I’m not really sure where to start with describing this book – it’s…original!
Louis is a computer programmer who, upon moving to California, discovers the Clement Street food delivery service – a small business run by two brothers from an unmarked location. She befriends the brothers and loves their food, and when they leave the area she is gifted their unique and mysterious sourdough starter, which she uses to change her life irrevocably.
I discovered this book after asking for childless-friendly recommendations on a Facebook group and I’m so glad I did. I’m not sure I ever would have found this book otherwise; I really enjoyed it, and it’s a perfect NoMo pick due to the complete absense of child-centric thinking.
Louis is a character who seems happy with her (childless) life – she has a great job which is well paid and interesting and takes up most of her time. That is until she meets the brothers from the Clement Street Food Delivery Service. Her job as a programmer means working long and late, so cooking at the end of the day just isn’t a priority for Louis. Along with an interesting plot about a product called ‘Slurry’ which is a nutritive gel aimed at replacing the need for food, Louis discovers the wonders of making her own bread. But this is no ordinary bread – every loaf has a face baked into the crust; sometimes smiling, other times sinister, it’s almost as if the sourdough starter has a sentience of its own…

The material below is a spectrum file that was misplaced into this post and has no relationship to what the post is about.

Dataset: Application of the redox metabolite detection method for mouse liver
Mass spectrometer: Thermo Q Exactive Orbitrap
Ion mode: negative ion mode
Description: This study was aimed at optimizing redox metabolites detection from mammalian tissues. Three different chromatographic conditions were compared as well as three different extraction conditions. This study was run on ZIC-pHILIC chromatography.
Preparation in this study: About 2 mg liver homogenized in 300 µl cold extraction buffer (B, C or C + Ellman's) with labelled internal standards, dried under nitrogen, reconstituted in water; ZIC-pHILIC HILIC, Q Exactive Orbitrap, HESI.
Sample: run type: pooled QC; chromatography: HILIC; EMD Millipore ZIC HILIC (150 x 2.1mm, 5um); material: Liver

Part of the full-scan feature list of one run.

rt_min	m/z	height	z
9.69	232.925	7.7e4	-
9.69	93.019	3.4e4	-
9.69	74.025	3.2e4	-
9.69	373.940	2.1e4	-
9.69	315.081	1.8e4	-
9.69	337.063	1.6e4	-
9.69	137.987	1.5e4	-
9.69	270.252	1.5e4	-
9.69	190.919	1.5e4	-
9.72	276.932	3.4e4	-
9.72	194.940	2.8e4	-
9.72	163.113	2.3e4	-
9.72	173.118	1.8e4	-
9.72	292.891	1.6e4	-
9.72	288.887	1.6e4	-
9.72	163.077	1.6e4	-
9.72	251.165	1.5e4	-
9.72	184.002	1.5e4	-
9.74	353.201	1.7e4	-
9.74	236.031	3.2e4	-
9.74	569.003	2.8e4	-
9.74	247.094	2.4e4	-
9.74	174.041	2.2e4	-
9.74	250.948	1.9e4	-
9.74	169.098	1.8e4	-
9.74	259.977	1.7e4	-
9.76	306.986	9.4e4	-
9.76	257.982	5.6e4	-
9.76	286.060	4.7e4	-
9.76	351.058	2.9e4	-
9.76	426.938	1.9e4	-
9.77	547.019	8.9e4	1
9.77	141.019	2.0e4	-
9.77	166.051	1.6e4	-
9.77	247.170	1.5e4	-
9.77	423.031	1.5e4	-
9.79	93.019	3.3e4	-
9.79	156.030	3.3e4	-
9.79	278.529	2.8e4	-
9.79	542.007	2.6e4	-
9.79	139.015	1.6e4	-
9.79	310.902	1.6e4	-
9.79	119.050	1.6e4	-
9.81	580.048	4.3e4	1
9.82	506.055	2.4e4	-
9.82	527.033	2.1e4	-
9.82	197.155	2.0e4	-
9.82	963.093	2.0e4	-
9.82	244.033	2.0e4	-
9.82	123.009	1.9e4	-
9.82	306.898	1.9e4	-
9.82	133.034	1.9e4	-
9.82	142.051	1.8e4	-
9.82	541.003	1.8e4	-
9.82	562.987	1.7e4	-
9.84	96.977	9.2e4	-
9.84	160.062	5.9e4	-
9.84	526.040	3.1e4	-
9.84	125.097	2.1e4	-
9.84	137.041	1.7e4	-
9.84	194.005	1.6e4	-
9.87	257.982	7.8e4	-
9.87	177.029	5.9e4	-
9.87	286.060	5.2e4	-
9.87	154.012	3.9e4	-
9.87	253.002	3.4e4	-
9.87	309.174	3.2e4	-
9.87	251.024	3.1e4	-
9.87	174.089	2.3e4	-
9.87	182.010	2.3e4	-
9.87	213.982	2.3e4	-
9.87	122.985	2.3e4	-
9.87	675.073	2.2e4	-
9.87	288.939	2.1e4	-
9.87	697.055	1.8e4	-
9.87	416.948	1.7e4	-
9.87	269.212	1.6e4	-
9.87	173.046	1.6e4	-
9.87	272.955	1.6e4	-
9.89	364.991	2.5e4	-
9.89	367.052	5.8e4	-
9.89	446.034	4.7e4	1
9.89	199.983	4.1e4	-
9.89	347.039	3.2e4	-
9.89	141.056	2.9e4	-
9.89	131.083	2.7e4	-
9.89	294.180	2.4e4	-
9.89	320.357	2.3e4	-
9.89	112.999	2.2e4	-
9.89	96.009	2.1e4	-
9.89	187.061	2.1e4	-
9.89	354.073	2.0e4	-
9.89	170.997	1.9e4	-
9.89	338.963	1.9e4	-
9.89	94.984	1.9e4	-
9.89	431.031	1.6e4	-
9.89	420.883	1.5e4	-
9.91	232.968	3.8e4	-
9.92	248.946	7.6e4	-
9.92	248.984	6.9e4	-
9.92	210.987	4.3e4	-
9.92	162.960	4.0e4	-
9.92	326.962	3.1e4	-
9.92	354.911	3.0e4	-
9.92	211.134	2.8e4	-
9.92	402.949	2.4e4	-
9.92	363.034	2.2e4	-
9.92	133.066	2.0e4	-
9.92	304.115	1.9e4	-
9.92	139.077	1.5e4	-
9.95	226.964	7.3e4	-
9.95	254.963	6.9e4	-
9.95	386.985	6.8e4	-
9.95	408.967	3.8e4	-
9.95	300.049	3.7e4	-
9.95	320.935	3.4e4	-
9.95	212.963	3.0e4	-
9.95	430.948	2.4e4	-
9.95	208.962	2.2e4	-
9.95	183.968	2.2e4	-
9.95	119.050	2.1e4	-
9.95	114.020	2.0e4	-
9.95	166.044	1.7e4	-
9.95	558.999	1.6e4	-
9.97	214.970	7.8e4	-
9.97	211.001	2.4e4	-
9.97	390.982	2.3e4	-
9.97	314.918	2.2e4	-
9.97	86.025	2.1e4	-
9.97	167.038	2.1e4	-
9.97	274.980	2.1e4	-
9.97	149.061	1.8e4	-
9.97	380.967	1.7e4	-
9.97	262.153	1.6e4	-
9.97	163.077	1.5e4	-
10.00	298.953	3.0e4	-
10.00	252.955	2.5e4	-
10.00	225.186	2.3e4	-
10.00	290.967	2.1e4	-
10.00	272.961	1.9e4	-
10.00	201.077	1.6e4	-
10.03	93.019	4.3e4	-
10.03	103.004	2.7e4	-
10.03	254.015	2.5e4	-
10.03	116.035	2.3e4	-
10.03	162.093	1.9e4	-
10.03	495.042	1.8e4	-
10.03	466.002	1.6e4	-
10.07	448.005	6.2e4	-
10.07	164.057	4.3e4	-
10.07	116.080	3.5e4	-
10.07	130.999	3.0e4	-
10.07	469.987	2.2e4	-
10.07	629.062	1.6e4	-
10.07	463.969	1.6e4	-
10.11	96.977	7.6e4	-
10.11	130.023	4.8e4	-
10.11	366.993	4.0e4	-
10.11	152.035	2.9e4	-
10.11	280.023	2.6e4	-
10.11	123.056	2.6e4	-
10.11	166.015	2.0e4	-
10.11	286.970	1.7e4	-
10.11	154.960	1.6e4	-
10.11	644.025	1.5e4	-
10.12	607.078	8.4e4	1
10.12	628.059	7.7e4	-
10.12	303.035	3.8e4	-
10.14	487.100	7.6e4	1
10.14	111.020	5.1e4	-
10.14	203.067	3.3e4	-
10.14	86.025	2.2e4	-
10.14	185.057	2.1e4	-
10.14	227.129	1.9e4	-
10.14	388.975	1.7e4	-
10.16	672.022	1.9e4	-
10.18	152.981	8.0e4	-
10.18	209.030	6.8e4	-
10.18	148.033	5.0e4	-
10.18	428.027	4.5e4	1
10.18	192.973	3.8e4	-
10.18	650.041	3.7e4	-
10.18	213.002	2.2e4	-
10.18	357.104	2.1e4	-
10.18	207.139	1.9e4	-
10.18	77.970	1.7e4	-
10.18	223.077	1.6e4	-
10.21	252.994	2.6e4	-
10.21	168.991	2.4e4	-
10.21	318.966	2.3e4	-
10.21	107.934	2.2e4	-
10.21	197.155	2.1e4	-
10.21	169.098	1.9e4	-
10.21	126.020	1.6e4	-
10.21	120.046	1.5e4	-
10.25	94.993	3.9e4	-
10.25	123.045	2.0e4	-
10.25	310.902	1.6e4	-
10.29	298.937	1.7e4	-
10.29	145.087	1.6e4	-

The writing is clever and easy to get lost in; the plot was just the right mix of build up and action. Although I don’t feel like I got to know Louis as well as I’d have liked, the plot more than compensated for the slower character development.
It’s difficult to say much more without spoiling the story, so just know this: it’s a little bit alien-invasion, a little bit magical, with a dry humour that had me snorting to myself while reading quietly in the corner.
I’m pleased to be using this book for the February NoMo Book Club pick 2021 and hope you’ll enjoy reading this trigger-free genre-bending novel.
This is one of those very rare books that doesn’t have a SINGLE CHILD REFERENCE!
There is no mention of the protagonist or any supporting characters having children, and the only familial note is about the Mazg and their culture.
Overall, I believe this book is free of childless triggers.